This study examines the efficacy of modafinil in treating fatigue and excessive daytime sleepiness in individuals with traumatic brain injury (TBI).
A single-center, double-blind, placebo-controlled cross-over trial, where 53 participants with TBI were randomly assigned to receive up to 400 mg of modafinil, or equal number of inactive placebo tablets. Main eligibility criteria were being at least 1 year post-TBI severe enough to require inpatient rehabilitation. The primary outcome measures were fatigue (Fatigue Severity Scale, FSS) and daytime sleepiness (Epworth Sleepiness Scale, ESS).
After adjusting for baseline scores and period effects, there were no statistically significant differences between improvements seen with modafinil and placebo in the FSS at week 4 (–0.5 ± 1.88; P = .80) or week 10 (–1.4 ± 2.75; P = .61). For ESS, average changes were significantly greater with modafinil than placebo at week 4 (–1.2 ± 0.49; P = .02) but not at week 10 (–0.5 ± 0.87; P = .56). Modafinil was safe and well tolerated, although insomnia was reported significantly more often with modafinil than placebo (P = .03).
While there were sporadic statistically significant differences identified, a clear beneficial pattern from modafinil was not seen at either week 4 or week 10 for any of the 12 outcomes. There was no consistent and persistent clinically significant difference between treatment with modafinil and placebo.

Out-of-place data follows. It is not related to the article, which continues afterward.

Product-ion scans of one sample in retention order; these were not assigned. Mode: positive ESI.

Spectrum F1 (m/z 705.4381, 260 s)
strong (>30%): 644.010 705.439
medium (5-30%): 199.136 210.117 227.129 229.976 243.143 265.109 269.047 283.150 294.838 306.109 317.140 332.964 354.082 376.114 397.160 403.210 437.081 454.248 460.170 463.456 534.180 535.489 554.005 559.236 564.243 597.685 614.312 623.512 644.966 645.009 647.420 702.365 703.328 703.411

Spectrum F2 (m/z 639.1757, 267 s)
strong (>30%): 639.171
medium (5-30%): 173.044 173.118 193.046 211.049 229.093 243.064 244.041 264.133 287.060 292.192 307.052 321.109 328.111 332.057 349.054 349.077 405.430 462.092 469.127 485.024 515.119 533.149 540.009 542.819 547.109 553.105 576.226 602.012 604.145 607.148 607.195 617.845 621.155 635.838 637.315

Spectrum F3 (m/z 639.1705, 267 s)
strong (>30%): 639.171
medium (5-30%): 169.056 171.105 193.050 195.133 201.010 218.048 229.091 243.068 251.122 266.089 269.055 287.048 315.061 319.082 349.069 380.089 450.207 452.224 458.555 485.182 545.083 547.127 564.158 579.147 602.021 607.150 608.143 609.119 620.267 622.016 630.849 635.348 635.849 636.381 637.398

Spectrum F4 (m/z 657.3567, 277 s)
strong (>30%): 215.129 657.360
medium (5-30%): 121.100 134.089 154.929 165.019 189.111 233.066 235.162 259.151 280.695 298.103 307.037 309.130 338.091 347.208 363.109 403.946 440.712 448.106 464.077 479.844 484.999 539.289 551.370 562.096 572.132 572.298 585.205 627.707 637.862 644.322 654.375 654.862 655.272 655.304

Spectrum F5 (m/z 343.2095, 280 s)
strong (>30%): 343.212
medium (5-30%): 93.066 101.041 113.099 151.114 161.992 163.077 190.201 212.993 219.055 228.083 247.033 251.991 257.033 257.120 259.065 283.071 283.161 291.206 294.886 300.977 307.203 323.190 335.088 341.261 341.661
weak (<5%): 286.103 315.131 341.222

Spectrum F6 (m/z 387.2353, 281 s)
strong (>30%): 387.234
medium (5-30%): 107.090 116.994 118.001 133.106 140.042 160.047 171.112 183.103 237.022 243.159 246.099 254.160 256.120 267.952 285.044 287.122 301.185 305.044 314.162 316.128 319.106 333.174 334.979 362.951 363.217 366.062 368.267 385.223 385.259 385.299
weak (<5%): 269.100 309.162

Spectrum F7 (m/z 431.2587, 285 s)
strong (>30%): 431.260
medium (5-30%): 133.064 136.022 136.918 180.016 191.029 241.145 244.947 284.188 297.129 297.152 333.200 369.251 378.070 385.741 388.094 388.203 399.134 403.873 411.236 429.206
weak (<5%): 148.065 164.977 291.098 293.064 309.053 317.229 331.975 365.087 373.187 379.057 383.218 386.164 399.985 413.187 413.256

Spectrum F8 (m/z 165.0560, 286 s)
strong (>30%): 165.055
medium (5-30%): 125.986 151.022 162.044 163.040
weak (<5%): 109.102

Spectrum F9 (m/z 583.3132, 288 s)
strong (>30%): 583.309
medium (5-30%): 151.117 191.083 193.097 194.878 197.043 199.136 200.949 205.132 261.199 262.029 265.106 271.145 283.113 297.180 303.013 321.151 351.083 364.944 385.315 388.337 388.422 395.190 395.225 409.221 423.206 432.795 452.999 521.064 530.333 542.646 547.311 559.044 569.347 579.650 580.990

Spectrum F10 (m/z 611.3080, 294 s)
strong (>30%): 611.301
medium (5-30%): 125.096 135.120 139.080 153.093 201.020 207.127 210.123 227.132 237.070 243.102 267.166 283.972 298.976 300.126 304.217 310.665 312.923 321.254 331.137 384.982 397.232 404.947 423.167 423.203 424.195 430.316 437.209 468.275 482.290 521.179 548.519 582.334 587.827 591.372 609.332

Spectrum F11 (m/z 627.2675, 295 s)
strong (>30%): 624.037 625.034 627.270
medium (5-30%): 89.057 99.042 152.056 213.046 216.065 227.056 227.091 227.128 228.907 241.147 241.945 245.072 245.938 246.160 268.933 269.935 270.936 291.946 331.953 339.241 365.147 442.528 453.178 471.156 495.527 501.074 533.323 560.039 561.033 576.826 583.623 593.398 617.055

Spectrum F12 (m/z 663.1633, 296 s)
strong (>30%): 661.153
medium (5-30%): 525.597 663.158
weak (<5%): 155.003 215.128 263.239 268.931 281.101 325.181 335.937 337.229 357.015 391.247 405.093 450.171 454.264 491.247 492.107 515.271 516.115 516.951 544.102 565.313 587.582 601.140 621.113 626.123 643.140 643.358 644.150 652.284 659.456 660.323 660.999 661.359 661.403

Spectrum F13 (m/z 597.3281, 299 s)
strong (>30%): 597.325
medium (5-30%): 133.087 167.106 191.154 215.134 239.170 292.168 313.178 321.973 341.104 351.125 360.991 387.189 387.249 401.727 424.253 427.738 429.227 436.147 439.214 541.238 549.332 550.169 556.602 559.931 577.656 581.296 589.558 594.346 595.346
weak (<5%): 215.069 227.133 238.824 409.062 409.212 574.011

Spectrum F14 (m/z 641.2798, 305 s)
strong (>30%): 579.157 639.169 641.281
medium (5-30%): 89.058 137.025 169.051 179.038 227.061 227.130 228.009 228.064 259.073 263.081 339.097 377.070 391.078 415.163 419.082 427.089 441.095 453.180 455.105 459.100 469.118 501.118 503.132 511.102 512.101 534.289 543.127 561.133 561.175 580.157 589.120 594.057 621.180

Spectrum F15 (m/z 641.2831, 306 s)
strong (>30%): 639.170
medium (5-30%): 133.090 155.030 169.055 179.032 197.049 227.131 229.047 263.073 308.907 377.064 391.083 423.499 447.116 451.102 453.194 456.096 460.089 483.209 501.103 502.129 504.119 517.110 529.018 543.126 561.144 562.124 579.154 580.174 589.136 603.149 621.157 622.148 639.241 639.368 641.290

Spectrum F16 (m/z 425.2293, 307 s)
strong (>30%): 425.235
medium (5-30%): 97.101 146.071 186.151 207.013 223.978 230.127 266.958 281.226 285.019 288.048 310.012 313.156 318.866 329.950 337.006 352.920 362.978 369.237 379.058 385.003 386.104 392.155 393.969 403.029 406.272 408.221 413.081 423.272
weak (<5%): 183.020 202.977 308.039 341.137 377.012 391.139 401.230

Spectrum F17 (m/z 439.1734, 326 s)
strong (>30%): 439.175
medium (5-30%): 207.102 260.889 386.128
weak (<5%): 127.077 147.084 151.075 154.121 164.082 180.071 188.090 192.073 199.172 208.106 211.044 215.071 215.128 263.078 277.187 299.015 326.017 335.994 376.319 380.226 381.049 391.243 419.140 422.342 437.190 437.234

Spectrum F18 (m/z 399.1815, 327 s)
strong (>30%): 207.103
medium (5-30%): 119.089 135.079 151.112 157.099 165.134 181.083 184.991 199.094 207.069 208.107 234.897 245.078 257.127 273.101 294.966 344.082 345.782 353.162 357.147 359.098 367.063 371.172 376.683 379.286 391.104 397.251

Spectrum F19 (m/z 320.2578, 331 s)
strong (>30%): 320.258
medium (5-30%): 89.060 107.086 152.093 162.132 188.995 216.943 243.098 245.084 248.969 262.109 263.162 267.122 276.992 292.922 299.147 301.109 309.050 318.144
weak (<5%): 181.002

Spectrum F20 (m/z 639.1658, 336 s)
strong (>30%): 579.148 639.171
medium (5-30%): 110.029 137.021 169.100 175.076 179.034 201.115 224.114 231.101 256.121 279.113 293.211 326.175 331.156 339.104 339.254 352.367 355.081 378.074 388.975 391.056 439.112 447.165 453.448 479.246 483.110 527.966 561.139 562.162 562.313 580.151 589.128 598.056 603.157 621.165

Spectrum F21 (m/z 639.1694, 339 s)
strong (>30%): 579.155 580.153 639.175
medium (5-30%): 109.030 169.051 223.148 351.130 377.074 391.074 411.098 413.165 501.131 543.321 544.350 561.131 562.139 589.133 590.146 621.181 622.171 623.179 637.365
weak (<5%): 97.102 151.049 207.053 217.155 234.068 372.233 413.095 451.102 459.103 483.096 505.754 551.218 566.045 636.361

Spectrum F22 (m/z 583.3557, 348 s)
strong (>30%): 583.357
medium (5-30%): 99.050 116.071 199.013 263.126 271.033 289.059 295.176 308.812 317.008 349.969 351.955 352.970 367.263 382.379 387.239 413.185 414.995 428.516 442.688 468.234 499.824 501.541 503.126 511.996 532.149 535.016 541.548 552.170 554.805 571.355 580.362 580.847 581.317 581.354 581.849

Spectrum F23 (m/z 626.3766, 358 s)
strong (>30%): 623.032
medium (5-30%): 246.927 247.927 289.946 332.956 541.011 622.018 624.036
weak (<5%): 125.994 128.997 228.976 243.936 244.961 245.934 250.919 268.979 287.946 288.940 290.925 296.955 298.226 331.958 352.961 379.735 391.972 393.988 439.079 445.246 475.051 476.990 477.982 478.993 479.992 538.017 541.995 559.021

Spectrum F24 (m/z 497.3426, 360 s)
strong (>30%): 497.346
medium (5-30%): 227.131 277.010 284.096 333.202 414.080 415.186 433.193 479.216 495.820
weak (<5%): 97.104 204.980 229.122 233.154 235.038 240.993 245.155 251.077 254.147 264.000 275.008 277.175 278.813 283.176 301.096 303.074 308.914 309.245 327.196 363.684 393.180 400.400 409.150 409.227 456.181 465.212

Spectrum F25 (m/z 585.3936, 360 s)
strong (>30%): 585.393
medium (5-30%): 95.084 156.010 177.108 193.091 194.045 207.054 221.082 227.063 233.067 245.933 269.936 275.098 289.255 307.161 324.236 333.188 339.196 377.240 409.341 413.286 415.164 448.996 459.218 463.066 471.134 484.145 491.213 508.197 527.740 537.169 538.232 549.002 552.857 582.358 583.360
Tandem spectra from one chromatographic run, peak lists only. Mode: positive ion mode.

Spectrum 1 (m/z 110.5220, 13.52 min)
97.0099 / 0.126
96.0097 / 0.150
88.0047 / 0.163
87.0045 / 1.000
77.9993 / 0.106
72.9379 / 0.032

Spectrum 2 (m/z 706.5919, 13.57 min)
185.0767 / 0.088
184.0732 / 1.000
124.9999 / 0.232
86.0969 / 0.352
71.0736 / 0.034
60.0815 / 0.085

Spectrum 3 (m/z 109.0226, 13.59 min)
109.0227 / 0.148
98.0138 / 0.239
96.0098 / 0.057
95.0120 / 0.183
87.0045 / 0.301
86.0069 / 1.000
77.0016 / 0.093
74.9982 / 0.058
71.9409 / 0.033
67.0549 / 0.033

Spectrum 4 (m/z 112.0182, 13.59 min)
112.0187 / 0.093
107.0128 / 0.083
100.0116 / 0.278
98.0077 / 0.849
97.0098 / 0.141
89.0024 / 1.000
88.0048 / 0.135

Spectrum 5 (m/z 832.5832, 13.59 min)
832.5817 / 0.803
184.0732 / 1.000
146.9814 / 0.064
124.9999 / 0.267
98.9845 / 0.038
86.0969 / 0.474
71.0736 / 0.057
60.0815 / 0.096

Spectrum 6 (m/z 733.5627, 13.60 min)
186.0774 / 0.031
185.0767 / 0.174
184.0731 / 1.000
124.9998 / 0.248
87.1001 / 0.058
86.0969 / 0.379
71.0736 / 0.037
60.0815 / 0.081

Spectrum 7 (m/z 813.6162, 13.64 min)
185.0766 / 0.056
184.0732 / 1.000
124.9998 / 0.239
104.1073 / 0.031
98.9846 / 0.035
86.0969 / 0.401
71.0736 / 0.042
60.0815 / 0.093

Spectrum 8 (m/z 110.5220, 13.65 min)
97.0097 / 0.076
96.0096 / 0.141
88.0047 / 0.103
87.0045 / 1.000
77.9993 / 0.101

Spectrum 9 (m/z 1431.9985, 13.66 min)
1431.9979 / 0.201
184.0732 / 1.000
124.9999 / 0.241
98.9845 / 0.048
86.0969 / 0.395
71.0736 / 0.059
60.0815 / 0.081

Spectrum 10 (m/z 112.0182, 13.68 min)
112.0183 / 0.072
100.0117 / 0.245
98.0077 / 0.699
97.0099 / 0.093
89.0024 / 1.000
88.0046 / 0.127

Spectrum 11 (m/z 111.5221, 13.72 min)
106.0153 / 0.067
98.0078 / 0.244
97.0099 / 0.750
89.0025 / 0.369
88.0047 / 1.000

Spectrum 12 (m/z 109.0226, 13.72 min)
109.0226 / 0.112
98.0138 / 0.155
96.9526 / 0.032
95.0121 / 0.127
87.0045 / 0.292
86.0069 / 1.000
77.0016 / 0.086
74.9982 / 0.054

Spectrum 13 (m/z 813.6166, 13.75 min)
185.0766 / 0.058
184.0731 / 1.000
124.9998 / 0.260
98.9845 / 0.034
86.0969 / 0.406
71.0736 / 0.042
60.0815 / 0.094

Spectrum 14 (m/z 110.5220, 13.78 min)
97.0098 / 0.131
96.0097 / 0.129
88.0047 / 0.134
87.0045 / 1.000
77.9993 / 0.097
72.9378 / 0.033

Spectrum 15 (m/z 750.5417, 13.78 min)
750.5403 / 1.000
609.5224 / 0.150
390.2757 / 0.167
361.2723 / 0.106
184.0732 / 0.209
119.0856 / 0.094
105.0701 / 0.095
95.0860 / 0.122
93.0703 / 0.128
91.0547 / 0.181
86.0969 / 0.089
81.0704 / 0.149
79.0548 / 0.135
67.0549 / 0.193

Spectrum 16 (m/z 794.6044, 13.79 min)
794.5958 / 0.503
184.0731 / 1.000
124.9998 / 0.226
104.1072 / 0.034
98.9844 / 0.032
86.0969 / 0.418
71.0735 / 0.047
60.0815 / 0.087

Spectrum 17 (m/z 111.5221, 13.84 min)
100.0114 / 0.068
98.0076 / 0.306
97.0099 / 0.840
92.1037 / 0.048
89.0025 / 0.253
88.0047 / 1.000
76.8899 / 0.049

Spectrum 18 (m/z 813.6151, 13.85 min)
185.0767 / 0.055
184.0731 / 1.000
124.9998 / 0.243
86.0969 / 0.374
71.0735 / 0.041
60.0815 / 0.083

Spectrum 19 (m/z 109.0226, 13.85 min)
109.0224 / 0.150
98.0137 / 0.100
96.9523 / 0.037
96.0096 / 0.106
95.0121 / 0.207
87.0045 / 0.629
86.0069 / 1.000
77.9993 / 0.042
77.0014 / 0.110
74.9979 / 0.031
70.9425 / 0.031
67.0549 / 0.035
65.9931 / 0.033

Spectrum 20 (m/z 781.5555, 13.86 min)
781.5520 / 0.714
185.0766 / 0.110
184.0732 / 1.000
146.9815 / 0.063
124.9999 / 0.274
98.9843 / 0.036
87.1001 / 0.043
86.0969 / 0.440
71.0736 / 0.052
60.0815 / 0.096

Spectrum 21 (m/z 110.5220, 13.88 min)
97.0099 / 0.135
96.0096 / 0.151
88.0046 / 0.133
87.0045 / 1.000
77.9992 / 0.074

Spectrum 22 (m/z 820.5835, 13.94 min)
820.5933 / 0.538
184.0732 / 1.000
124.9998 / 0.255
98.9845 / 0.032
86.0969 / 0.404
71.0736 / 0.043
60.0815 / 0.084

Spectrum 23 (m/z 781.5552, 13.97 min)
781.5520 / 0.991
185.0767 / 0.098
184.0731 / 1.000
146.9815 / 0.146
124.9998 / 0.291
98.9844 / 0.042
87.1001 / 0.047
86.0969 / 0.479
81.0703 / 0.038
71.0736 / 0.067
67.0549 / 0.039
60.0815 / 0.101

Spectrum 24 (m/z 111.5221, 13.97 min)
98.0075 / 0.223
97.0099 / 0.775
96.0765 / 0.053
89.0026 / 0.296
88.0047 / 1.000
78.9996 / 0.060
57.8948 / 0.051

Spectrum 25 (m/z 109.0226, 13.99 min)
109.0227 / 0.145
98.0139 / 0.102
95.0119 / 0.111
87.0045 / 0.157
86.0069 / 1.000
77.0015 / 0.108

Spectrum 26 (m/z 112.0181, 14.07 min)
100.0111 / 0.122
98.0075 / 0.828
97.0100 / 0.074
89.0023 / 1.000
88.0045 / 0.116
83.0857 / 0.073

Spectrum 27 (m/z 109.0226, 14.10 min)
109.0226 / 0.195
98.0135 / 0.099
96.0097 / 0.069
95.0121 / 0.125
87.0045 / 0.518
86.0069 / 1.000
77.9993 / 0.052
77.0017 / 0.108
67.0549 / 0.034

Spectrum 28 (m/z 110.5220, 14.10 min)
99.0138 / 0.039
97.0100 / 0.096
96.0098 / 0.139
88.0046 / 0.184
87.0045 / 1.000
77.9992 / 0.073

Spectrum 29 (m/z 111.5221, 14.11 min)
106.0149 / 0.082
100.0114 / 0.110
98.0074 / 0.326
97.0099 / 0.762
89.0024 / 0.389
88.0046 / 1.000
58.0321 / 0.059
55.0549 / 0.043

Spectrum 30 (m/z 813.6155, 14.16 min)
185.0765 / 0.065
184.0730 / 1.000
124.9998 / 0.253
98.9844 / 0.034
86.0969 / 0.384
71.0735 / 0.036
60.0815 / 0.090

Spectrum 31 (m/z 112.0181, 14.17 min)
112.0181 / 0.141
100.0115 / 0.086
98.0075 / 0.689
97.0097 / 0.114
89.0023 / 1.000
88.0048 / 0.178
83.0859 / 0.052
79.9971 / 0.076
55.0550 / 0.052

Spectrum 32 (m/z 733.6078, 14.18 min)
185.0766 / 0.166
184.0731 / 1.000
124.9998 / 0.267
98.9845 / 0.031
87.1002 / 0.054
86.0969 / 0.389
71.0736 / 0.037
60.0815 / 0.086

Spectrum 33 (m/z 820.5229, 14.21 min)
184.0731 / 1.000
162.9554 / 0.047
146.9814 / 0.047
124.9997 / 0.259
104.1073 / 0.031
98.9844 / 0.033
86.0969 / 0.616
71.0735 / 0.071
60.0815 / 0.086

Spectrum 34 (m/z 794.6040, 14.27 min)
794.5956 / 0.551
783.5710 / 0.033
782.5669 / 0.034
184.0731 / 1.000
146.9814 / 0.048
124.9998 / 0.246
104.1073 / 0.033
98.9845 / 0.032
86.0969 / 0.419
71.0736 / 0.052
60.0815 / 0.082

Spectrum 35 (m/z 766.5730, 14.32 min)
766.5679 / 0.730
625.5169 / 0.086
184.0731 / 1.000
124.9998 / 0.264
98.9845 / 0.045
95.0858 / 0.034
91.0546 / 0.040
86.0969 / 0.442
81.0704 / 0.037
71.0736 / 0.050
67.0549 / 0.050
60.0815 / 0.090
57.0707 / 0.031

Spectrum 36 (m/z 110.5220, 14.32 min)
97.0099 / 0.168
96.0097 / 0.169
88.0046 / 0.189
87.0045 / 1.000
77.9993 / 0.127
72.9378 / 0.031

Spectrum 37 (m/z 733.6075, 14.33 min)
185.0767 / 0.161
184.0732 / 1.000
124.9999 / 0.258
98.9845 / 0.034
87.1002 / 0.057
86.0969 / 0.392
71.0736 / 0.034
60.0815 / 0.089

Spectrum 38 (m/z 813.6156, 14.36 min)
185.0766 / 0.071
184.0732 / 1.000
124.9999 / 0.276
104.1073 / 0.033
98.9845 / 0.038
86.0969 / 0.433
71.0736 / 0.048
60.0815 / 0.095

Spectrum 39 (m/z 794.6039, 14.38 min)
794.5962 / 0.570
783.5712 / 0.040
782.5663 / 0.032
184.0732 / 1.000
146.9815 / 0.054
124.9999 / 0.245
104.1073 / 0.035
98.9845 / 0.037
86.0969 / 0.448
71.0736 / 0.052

From the Craig Hospital (Drs Jha, Weintraub, Harrison-Felix, Kittelson, Whiteneck, and Gerber, and Ms Morey and Mr Cusick); the Department of Physical Medicine and Rehabilitation, University of Colorado at Denver and Health Sciences Center (Drs Jha, Harrison-Felix, and Whiteneck); and the Department of Preventive Medicine and Biometrics, University of Colorado at Denver and Health Sciences Center (Ms Allshouse and Dr Kittelson).
Corresponding author: Amitabh Jha, MD, MPH, Craig Hospital Research Department, 3425 S Clarkson St, Englewood, CO 80110 (e-mail: firstname.lastname@example.org).
This study was supported by the US Department of Education, Office of Special Education and Rehabilitation Services, National Institute on Disability and Rehabilitation Research, and Cephalon Inc.